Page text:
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Getting work ready for assessment and what to submit

Debbie Johnston is following the Creative Arts Degree and recently submitted Level 5, Graphic Design 2: Working with a Client, work for assessment. 

Debbie’s website https://globalnomad.design.blog/ and her Assessment Presentation document were particularly well laid out. As soon as the assessment starts this helps the assessors to get an instant and positive ‘feel’ about Debbie’s body of work.

Image: Part of Debbie’s ‘About Me’ web page

Let’s start with Debbie’s website.

Not only does Debbie have all the general areas such as Home, About Me, Exercises and Assignments she also has two additional and very useful sections – Tutor Reports and Assessment.

In the Tutor Reports area https://globalnomad.design.blog/category/tutor-reports/ she has shown how she has responded to selected pieces of tutor feedback for each Assignment. This is through explanatory text, extra research and sometimes additional development of her work. This shows an analytical approach to tutor feedback and not just general agreement, or disagreement. Debbie has understood the positively-critical nature of the feedback and the role of the tutor in providing this.

In the Assessment area https://globalnomad.design.blog/reflection/ Debbie has shown an holistic and systematic approach via an assessment submission mind-map. She has divided this up into the general assessment criteria headings to help her search for appropriate visual and written evidence within her body of work. If you look on the link you can see that she has added in specific exercises and assignments as her examples. 

Image: Debbie’s assessment submission mind-map

Debbie has then created her selection of learning log entries from this research. This learning log assessment criteria table makes everything super clear for the assessors and also shows that Debbie fully understands the assessment criteria. It also highlights to Debbie which sections of her website might need an extra ‘tweak’.

Now on to Debbie’s Assessment Presentation document.

Debbie’s document has helped to show how she has developed her work throughout the course and, in particular, in response to tutor feedback. This can be viewed alongside her digital portfolio to reveal more information about her changes and visual developments. 

Debbie has shown specific examples of how work has been altered and also considers issues such as copyright. These examples also show how some of the work has explored a more experimental approach with, for example, the use of screen printing.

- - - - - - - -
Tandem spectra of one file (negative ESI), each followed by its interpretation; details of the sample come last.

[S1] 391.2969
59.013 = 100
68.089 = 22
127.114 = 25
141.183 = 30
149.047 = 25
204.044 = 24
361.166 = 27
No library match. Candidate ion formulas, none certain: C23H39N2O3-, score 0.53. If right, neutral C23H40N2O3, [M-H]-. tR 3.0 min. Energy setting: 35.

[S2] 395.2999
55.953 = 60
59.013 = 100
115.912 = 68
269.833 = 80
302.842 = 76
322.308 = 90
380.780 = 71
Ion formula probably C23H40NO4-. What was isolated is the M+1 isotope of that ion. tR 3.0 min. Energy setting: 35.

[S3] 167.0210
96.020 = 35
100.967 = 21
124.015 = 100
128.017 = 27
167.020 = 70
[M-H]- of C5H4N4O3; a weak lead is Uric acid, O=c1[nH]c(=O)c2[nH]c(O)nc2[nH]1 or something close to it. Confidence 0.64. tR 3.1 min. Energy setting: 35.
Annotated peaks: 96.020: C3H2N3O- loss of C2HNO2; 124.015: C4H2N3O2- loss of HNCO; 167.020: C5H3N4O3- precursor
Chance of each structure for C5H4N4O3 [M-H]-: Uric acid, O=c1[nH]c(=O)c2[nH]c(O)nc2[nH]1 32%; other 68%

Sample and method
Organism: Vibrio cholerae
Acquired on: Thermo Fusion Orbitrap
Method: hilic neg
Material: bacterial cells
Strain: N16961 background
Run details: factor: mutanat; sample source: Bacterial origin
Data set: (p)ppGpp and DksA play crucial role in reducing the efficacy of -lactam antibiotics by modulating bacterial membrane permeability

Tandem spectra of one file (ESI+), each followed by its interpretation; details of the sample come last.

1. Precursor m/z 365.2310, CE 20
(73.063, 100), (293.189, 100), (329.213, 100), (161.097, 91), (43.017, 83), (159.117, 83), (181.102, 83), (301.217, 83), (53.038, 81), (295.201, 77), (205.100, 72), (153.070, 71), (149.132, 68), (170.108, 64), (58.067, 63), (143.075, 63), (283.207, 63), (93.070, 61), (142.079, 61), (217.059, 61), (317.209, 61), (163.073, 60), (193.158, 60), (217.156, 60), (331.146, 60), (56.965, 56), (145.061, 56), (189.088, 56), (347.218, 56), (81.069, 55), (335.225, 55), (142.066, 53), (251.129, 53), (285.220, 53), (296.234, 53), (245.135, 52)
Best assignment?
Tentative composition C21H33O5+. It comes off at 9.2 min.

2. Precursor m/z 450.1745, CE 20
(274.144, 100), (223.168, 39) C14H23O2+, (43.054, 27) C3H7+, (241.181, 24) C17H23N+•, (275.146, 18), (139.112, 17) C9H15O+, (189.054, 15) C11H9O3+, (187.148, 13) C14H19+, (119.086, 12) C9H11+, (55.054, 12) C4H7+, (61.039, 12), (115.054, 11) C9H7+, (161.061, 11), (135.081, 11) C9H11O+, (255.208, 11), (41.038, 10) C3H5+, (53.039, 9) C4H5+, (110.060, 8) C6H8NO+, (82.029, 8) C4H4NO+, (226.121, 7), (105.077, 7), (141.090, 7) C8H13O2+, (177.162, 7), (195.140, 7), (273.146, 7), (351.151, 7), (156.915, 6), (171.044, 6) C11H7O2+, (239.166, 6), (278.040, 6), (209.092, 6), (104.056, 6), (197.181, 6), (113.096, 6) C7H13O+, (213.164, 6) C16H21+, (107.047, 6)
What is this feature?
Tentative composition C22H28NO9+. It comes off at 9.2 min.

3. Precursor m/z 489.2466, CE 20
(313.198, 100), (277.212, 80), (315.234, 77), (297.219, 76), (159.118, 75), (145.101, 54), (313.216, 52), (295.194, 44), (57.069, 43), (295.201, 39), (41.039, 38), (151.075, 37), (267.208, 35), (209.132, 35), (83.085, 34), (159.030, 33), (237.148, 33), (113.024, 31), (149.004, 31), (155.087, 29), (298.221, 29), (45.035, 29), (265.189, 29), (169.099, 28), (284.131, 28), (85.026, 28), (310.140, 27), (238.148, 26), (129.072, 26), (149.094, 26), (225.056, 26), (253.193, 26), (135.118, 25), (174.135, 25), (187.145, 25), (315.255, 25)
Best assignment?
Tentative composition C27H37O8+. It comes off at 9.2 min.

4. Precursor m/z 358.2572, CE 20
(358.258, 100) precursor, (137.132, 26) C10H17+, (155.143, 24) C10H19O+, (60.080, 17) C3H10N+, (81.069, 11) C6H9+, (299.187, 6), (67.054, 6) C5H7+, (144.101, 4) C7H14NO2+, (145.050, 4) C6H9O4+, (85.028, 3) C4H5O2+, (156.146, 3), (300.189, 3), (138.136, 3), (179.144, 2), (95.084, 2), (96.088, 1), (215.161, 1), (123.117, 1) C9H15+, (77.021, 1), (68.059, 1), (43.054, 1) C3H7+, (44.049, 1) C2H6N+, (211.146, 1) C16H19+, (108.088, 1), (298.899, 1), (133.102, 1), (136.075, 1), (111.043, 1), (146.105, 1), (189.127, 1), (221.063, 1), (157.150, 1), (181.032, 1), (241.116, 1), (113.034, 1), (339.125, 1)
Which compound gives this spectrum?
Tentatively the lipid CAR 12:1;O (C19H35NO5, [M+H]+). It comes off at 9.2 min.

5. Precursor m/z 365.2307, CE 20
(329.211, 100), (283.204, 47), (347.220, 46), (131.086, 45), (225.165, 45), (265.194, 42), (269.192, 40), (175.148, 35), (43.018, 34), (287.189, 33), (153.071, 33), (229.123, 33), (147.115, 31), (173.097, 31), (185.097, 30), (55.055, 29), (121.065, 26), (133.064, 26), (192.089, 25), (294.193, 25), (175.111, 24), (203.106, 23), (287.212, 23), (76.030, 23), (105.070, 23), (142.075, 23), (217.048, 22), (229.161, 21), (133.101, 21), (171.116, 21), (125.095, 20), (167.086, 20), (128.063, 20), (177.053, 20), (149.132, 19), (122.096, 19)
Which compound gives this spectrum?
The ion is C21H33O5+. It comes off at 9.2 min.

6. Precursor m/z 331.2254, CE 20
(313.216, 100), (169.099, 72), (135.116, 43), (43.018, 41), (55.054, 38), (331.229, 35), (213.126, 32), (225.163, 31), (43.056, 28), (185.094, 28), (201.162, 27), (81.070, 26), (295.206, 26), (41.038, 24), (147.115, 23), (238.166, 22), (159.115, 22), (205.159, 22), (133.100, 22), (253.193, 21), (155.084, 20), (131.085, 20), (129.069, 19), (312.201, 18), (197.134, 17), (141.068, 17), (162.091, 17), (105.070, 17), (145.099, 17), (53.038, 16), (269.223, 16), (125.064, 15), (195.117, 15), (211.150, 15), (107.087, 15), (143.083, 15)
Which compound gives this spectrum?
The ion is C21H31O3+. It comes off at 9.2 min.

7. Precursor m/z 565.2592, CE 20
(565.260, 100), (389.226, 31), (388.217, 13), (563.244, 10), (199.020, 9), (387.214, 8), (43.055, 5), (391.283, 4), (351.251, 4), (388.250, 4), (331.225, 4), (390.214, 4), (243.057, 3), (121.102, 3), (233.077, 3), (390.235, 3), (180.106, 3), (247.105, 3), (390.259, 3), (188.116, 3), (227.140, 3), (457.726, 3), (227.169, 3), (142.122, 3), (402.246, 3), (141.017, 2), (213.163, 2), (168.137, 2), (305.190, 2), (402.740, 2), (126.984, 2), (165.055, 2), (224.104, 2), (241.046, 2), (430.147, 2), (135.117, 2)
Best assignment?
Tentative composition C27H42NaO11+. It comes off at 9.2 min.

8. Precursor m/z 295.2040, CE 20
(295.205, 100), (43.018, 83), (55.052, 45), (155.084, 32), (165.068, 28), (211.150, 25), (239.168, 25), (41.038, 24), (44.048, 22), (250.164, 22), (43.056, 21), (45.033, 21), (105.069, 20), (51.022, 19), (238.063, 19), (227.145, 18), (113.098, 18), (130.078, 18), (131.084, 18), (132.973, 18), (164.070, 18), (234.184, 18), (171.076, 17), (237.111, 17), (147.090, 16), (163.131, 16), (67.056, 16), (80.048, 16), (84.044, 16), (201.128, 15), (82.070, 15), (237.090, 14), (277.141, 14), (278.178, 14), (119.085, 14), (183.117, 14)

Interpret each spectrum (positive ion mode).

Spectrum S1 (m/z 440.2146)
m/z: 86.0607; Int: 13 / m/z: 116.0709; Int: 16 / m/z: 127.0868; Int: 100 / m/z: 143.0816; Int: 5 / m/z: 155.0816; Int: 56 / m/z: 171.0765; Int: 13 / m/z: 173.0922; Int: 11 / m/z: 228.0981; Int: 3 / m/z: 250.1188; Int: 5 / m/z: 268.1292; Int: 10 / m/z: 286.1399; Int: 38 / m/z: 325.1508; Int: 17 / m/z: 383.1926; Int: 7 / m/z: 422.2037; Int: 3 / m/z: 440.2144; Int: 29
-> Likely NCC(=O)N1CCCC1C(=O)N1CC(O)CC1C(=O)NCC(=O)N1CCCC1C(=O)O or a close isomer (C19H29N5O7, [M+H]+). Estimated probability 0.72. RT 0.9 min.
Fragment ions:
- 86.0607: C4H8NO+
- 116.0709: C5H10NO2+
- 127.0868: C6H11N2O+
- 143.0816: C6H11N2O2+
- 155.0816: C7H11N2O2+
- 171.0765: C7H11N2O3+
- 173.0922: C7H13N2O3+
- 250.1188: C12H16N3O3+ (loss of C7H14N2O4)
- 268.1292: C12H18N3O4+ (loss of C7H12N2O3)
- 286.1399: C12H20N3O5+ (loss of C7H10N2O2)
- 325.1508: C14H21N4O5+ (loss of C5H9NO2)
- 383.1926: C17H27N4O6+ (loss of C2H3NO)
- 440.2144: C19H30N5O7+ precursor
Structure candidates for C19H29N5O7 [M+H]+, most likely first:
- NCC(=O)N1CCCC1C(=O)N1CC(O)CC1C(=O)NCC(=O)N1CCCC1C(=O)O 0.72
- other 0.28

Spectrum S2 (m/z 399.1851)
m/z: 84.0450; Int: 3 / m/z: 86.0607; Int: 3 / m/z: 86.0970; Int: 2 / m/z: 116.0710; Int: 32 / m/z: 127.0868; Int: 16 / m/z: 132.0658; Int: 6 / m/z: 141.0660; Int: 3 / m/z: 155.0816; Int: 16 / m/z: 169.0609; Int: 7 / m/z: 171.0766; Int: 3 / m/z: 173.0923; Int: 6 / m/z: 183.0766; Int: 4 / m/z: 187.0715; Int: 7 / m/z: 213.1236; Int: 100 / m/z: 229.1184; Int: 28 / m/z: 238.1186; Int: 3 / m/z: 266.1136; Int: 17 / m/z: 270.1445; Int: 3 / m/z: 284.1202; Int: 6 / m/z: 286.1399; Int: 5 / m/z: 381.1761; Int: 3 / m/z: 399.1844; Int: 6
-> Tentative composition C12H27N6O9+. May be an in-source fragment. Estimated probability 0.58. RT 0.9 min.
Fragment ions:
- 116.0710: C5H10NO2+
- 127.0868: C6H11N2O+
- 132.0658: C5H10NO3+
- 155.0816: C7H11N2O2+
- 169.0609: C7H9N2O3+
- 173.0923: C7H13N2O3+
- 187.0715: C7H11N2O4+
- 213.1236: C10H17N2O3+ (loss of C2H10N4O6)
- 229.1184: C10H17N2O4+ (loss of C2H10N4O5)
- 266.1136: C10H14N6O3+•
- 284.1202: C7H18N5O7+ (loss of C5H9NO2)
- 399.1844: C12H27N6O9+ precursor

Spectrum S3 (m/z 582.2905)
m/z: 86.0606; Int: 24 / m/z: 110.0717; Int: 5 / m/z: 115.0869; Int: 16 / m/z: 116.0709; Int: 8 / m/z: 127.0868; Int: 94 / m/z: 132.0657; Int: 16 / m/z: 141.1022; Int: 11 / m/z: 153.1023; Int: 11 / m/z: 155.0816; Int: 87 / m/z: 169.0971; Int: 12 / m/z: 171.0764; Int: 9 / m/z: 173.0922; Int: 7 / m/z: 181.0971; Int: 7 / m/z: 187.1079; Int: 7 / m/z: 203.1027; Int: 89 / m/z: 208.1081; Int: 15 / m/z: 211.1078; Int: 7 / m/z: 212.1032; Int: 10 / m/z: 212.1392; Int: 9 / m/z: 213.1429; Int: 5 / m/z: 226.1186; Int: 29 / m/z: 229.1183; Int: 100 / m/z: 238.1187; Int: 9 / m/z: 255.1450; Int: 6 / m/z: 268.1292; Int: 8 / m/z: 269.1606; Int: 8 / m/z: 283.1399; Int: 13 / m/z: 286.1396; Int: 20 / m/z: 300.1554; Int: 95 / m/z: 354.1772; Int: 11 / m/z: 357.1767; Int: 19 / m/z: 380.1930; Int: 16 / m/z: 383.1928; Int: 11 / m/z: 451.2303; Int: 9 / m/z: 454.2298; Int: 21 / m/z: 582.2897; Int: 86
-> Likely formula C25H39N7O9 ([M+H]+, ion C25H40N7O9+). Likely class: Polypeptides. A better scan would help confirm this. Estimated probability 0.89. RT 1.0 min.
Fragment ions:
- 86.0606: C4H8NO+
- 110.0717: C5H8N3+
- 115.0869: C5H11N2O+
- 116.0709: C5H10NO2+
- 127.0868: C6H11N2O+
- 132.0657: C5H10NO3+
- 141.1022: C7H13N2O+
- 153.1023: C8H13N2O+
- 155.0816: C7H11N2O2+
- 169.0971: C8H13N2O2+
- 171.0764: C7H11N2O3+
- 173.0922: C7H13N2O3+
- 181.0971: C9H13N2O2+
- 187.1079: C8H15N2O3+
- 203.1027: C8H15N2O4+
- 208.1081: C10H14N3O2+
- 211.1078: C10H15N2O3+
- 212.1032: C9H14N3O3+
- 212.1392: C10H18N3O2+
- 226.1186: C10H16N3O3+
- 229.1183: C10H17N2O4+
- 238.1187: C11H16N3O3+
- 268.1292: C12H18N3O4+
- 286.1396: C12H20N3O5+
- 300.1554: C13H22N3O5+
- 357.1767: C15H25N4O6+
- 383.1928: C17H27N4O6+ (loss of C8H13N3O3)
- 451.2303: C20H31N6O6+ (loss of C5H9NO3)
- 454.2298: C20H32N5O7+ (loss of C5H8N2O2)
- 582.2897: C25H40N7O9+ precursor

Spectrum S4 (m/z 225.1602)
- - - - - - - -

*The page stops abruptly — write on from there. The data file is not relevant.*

Image: Part of Debbie’s Assessment Presentation – Design Museum poster developments

Accompanying the images she has inset a video of herself explaining her design process. This is a key element to her presentation as it takes us through some of her visual decision making. Debbie is also able to fully express which elements she has particularly enjoyed.

Image: Part of Debbie’s Assessment Presentation – a creative response to the Pastiche exercise

Finally, here are some comments from Debbie about how she organised her work for assessment

Q: How long did you set aside to sort out your work for assessment and was it enough?

I initially had thought that within a month I would have everything sorted out ready for submission. When I say “a month” – as I work full time as a teacher – this would normally mean about fourteen hours a week for roughly four weeks. However, as I found it hard to get my head around what I needed to do and I had to figure out how to create my presentation video, as well as what format to use to best present my Assessment Portfolio, I must admit that I had periods where it seemed like I was just wheel spinning. So, in the end, it took me a lot longer than I had anticipated. For me the biggest challenge was trying to create a ‘video’. However, once I discovered the ability to create an explanatory video using PowerPoint for my Assessment Presentation, I was able to become far more focused. This presentation took roughly two full days from the commencement of the design in PowerPoint to the final edits. Most of the slides had a few takes to get the commentary to flow naturally and to get the time down to the required length.

Q: What advice do you have for other students who might be getting their work ready for assessment?